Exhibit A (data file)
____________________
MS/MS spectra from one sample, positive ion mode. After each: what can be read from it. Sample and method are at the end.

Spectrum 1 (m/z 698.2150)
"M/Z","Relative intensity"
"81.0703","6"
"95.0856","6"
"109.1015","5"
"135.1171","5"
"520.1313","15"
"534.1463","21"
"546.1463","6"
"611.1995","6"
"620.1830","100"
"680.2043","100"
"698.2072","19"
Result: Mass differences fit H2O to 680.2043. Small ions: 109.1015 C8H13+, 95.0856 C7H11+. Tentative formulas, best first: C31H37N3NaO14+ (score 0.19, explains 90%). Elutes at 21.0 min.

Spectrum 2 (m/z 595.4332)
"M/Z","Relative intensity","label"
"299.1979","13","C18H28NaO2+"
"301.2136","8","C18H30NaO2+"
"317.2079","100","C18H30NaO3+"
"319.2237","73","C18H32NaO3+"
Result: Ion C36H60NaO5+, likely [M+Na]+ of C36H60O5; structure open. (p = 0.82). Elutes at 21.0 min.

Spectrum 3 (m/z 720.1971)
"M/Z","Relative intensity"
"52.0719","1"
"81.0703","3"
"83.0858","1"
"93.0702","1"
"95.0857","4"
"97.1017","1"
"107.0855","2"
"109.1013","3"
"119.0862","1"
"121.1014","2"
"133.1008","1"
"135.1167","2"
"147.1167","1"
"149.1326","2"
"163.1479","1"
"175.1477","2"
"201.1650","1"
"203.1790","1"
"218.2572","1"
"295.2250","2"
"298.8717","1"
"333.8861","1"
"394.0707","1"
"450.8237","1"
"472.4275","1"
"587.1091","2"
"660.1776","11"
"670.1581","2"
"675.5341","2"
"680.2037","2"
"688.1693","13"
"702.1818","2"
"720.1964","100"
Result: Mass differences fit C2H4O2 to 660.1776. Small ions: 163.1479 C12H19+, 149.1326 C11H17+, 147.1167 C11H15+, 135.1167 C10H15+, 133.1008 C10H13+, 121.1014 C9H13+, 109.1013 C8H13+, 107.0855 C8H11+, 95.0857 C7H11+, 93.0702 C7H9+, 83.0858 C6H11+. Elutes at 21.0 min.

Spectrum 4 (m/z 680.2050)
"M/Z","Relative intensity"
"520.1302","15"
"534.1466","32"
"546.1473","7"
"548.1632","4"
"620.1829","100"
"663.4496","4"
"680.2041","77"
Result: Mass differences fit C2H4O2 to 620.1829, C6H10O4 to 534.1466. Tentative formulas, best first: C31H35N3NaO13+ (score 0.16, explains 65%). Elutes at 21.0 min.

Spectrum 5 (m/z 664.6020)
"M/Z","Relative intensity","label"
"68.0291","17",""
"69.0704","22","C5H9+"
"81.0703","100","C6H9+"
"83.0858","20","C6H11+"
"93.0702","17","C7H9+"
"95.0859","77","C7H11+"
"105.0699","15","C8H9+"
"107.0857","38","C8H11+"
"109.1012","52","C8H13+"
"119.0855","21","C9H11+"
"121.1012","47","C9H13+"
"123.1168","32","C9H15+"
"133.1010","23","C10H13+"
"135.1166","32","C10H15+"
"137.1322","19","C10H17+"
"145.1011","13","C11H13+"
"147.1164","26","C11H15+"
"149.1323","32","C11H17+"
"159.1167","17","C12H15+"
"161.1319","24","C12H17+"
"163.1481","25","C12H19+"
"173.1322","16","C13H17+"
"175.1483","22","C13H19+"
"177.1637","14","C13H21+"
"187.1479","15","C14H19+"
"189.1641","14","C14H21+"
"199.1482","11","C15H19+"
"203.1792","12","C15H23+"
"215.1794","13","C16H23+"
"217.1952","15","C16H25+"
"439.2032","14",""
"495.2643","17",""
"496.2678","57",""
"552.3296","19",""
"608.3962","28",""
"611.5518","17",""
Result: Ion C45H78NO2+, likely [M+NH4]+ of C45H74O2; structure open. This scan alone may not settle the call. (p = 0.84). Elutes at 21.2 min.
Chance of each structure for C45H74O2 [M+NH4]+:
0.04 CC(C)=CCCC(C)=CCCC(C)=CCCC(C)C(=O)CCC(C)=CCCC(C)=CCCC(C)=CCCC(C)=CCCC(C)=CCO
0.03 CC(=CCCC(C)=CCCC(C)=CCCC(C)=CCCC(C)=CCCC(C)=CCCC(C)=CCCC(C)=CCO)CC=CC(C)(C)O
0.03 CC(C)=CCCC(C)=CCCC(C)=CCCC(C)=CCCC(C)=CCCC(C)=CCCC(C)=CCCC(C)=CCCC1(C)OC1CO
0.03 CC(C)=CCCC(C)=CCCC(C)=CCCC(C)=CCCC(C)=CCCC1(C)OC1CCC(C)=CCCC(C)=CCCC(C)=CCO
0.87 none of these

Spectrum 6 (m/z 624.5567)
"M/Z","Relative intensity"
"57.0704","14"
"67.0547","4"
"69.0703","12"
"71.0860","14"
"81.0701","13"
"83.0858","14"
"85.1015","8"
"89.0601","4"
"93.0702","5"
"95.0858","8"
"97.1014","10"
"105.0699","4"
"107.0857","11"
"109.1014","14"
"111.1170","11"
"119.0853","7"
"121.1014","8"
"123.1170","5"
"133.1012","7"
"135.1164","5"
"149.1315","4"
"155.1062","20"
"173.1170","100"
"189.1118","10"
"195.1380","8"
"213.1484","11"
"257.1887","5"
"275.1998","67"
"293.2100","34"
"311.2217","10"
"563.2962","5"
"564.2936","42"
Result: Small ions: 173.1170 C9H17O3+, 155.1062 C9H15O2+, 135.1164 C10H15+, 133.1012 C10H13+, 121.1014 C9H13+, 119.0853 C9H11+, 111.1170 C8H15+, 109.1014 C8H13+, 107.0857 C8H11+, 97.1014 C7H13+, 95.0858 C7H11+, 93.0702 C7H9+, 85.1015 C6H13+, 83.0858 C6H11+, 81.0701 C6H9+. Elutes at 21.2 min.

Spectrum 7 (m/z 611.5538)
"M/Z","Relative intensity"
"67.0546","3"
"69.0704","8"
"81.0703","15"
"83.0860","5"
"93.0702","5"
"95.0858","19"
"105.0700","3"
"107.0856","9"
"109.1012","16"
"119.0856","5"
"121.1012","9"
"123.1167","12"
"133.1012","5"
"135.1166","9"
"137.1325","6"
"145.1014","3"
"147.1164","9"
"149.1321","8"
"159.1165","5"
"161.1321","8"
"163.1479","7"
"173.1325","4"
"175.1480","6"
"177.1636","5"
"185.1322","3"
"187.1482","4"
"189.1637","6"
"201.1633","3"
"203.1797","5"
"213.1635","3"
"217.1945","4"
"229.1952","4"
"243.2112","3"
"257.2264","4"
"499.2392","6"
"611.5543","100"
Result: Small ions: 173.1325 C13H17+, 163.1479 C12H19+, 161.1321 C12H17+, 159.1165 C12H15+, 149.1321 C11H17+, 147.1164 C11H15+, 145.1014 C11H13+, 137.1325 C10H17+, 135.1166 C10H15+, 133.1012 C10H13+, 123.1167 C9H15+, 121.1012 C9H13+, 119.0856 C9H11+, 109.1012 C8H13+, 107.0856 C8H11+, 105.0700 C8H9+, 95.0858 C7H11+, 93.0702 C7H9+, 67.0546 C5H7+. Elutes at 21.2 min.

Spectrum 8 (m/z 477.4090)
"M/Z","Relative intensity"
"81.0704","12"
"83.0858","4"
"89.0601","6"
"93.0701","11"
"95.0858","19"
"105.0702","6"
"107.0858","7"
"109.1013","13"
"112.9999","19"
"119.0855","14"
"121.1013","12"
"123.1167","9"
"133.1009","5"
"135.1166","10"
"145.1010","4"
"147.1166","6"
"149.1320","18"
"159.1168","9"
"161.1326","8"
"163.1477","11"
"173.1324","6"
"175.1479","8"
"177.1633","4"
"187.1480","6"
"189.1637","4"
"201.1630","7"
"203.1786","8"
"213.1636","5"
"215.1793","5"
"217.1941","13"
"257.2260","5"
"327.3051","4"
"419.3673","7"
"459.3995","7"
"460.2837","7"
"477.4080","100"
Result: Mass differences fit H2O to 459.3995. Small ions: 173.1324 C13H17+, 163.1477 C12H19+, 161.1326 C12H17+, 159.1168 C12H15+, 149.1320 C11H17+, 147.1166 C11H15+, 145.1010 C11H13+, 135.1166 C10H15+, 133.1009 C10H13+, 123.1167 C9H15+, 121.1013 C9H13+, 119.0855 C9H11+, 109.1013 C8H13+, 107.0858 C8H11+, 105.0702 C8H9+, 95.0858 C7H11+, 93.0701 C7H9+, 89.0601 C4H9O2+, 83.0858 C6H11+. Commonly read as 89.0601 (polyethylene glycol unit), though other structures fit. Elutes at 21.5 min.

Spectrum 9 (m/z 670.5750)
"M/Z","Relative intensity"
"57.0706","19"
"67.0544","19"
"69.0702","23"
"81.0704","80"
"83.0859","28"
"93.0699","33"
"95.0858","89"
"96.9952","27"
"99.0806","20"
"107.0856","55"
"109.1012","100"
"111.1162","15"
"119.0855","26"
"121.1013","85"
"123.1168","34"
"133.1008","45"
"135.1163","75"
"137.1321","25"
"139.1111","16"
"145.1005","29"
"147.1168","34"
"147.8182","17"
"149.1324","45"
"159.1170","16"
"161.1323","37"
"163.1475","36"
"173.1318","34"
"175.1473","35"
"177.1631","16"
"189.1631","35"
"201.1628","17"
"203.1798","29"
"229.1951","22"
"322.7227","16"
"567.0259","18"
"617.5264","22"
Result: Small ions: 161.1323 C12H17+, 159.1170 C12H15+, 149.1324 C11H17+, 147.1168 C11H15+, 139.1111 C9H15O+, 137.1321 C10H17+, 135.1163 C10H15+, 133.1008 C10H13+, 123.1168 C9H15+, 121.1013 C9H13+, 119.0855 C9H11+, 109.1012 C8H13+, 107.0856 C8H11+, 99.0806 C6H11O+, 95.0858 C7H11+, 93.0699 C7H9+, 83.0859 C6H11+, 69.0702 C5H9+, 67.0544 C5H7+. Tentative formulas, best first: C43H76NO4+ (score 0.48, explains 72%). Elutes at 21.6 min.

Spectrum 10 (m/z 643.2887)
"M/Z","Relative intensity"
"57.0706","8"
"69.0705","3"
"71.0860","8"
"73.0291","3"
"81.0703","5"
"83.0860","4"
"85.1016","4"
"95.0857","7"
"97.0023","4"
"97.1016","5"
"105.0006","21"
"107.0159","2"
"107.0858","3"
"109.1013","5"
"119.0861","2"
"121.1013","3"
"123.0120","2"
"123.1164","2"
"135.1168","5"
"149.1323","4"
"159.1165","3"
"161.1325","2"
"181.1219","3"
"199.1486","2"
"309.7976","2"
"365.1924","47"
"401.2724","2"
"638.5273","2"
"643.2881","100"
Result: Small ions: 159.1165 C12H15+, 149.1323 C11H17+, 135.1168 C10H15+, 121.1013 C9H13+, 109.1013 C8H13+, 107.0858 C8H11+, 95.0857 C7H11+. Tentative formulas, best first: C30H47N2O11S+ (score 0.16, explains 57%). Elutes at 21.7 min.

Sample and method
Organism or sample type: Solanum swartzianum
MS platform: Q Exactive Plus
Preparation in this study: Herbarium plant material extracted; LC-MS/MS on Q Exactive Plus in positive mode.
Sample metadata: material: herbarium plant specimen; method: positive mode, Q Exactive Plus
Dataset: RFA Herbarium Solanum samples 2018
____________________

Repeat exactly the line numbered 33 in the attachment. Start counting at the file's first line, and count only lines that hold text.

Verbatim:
"119.0862","1"